Process terminology is another tripping point Zegarra seeks to avoid with reps, who may not know the proper person to address with the client regarding a specific process.
If there is no compelling ROI associated with the ECM project, customers either won’t initiate the project or will just proceed with other projects with perceived higher priorities.
Vince Sabotta, Access Systems
“When [the reps] go in, they’re told specifically that they’re going after the owner, with the office manager or IT guys responsible for the copiers,” Zegarra explained. “To have them try to figure out who to speak to for our particular segment is difficult, though. They struggle. You can’t cold call a document management system. We tell them that’s not how you’re going to succeed, unless it’s a small enough organization where the person you’re seeing at the front door is someone who handles more than what they’re doing.”
Suffice to say, the educational process a dealership requires of its sales force can go a long way toward determining the success of an account executive’s endeavors when going belly-to-belly with a customer. Some account executives demonstrate a greater capacity to learn the software offerings and be fluent in their conversations with customers.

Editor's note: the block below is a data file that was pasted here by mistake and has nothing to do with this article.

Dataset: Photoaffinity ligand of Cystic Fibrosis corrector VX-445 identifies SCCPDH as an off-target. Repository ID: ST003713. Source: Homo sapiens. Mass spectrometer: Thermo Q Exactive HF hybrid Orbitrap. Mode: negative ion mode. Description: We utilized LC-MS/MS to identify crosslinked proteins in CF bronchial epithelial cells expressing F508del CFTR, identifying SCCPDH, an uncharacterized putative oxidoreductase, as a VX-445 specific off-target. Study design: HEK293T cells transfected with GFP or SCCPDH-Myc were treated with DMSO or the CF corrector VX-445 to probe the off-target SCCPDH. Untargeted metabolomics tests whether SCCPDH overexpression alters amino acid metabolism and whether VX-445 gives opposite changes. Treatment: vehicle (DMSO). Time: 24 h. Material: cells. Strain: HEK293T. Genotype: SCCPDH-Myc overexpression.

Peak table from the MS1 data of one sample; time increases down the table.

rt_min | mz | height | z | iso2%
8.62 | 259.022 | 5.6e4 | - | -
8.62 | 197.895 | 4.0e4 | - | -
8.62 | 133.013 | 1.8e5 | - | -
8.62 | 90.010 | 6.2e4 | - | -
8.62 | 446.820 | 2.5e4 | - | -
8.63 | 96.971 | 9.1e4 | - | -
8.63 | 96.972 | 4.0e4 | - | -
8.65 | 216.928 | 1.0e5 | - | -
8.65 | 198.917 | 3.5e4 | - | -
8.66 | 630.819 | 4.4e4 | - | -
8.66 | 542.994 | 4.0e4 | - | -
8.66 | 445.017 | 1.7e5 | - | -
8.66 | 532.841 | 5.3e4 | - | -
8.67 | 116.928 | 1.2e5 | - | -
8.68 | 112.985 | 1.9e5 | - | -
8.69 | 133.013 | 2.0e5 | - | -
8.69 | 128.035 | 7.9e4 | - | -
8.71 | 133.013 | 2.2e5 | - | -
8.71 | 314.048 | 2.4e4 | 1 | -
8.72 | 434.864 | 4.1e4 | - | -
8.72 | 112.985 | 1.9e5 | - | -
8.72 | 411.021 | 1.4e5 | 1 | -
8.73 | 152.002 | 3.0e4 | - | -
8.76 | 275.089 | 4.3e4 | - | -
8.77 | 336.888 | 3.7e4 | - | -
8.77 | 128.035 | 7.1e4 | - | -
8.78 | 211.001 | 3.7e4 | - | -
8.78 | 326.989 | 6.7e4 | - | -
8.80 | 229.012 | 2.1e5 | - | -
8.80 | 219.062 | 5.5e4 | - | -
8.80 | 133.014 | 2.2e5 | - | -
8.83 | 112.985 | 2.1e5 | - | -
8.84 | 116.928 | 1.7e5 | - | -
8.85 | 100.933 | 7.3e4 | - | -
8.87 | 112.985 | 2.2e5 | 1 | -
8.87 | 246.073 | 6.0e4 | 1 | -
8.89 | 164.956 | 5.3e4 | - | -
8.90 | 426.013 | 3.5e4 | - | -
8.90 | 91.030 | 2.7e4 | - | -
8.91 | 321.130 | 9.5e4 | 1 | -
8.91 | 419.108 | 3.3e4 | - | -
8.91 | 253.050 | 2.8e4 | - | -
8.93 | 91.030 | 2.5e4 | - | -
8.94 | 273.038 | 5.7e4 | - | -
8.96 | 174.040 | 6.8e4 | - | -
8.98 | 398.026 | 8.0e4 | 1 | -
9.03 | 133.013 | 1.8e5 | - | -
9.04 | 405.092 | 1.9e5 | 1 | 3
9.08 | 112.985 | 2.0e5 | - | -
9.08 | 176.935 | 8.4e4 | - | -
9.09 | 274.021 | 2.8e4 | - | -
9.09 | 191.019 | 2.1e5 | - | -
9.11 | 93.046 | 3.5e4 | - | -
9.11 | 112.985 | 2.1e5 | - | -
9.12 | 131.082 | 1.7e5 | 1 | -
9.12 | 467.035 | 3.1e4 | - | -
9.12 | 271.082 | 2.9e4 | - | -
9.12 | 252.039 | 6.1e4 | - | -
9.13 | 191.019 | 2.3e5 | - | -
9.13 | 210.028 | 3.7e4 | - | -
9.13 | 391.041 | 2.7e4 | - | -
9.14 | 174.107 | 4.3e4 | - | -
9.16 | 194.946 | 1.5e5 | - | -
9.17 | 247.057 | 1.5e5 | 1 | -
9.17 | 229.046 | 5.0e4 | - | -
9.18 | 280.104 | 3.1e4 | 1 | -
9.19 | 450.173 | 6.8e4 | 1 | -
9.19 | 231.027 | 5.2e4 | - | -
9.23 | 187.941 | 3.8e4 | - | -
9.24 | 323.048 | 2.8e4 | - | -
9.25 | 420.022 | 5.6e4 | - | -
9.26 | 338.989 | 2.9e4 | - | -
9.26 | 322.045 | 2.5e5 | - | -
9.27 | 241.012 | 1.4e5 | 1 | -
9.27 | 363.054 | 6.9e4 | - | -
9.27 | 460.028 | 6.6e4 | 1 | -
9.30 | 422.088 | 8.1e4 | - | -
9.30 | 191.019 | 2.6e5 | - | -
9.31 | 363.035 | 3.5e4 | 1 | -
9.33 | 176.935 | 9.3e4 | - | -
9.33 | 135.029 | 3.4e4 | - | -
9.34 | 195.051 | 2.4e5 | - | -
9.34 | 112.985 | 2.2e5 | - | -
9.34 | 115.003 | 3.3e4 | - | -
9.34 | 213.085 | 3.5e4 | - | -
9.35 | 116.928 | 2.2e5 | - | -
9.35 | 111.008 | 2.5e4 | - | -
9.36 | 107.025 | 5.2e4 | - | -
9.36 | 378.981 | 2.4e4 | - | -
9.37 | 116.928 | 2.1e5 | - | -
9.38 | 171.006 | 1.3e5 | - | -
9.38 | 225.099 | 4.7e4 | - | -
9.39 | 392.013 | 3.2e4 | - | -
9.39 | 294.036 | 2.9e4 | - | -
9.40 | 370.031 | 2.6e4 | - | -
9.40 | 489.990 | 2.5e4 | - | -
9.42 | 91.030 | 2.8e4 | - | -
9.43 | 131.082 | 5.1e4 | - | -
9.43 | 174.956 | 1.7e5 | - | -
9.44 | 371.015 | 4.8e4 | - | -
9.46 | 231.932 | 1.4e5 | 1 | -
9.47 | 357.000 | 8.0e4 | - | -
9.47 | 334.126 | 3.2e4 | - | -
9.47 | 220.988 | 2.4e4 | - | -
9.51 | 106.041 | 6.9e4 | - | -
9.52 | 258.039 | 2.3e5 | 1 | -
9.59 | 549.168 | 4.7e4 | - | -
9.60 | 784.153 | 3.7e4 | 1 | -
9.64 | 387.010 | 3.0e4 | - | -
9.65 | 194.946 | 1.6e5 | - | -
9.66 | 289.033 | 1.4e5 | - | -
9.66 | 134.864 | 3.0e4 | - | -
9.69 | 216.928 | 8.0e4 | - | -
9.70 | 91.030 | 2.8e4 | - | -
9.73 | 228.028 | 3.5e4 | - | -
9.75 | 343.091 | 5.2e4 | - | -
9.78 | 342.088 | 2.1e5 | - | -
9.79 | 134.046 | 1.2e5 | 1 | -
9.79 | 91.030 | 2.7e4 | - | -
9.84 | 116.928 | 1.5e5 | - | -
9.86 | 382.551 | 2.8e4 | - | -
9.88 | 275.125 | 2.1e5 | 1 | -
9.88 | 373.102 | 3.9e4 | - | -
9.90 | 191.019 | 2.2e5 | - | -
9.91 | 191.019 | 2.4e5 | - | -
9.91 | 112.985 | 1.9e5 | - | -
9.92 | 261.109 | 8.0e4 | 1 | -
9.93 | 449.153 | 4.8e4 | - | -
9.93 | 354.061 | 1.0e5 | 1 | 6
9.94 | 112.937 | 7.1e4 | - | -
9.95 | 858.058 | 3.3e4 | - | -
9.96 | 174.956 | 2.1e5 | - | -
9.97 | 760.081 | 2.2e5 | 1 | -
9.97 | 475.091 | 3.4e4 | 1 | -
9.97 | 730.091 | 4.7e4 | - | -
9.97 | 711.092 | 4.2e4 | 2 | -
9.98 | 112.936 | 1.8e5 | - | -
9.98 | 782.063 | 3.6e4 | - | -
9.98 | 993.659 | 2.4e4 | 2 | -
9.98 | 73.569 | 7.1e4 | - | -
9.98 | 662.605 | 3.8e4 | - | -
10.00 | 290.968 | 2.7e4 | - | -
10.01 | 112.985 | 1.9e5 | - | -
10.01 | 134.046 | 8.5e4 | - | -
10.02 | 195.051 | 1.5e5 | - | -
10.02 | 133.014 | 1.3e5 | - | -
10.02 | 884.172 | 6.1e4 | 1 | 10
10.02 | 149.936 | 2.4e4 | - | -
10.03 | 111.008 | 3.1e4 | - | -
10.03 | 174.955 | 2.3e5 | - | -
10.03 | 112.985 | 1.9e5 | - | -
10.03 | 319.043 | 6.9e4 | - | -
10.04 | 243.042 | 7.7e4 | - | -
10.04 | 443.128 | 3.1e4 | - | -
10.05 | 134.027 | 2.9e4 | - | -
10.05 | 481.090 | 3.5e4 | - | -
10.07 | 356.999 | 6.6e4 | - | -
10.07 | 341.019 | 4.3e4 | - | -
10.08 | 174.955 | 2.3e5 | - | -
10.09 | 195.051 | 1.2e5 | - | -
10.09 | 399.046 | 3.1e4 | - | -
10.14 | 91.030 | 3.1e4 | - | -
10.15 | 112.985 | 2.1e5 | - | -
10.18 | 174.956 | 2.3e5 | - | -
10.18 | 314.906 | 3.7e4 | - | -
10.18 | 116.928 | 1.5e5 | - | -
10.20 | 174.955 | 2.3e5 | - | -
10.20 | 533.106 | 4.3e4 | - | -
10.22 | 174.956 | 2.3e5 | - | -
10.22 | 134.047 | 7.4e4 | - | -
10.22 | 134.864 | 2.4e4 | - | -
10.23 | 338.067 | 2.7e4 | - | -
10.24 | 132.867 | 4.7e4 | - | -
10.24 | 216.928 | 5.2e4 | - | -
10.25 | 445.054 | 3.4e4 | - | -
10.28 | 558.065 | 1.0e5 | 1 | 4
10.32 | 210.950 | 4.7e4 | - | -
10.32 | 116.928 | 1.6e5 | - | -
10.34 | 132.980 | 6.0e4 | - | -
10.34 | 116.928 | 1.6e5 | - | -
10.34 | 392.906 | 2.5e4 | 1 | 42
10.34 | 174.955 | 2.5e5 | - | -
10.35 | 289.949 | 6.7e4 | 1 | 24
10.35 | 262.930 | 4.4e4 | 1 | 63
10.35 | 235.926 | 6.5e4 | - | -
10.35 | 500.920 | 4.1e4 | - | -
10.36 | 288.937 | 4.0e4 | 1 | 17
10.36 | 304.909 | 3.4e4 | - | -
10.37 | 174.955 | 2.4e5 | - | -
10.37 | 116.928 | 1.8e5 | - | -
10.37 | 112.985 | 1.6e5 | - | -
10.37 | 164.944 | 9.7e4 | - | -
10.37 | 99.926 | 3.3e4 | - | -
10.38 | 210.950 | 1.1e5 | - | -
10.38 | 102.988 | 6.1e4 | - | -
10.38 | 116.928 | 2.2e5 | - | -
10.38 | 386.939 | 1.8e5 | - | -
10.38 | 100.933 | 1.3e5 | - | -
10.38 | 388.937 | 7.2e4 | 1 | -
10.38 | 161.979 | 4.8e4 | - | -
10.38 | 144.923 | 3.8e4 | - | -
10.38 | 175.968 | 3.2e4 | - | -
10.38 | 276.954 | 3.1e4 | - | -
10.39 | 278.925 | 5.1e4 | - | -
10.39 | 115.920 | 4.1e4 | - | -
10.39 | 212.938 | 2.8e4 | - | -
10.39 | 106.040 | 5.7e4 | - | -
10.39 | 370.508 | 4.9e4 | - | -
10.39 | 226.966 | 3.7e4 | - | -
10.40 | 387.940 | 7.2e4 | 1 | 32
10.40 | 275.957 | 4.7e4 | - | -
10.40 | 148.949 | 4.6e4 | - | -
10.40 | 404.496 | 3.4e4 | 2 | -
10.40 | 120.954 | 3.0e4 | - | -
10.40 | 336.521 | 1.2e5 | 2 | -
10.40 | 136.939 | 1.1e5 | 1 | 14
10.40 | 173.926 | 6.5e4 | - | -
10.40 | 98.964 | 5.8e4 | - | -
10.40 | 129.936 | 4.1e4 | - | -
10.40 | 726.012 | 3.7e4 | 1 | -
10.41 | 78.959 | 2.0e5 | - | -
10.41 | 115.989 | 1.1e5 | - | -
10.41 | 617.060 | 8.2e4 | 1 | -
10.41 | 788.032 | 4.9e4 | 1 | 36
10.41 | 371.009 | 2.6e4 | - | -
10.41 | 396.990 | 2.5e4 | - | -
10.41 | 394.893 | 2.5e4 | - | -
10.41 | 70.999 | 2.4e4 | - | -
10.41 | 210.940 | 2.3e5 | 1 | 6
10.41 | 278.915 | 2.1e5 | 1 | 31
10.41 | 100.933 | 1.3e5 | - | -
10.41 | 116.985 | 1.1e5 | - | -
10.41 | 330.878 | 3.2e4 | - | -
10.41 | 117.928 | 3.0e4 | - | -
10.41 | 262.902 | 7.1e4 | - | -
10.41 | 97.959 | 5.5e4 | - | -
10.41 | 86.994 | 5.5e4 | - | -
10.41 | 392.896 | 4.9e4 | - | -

The fluctuating technical knowledge of account executives can cause a dealership to re-examine its approach to selling ECM software. For instance, 18 months ago Gordon Flesch Co. decided to employ a dedicated team focused solely on ECM.
“We tried for many years to have our traditional account executives sell ECM,” Dotzler said. “Many were successful, but we determined that the long ECM sales cycle was having an impact on the account executives’ ability to sell other solutions. While the dedicated team approach requires an added layer of collaboration, we believe it will yield better results over time.”
Impact Networking employs a tiered and ongoing training program that begins with a two-week Boot Camp, where new hires are provided specialized training from experts in all departments, covering the full range of products and services. Six months later, a one-week camp incorporates all of the knowledge account managers have developed and examines strengths, weaknesses and best practices to ensure continued success. These camps are in addition to training sessions conducted every Friday to keep all the teams updated on the latest Impact technology.
Sabotta noted that most software companies make resources available—extensive online and classroom-based learning—to help representatives sell their product. Access Systems’ account representatives keep their certifications current with every partner in the portfolio.
“Understanding the latest capabilities of the available solutions allows us to put the customer first,” he said. “Our consultative approach ensures we will deploy the right solution on the customer’s schedule and within budget.”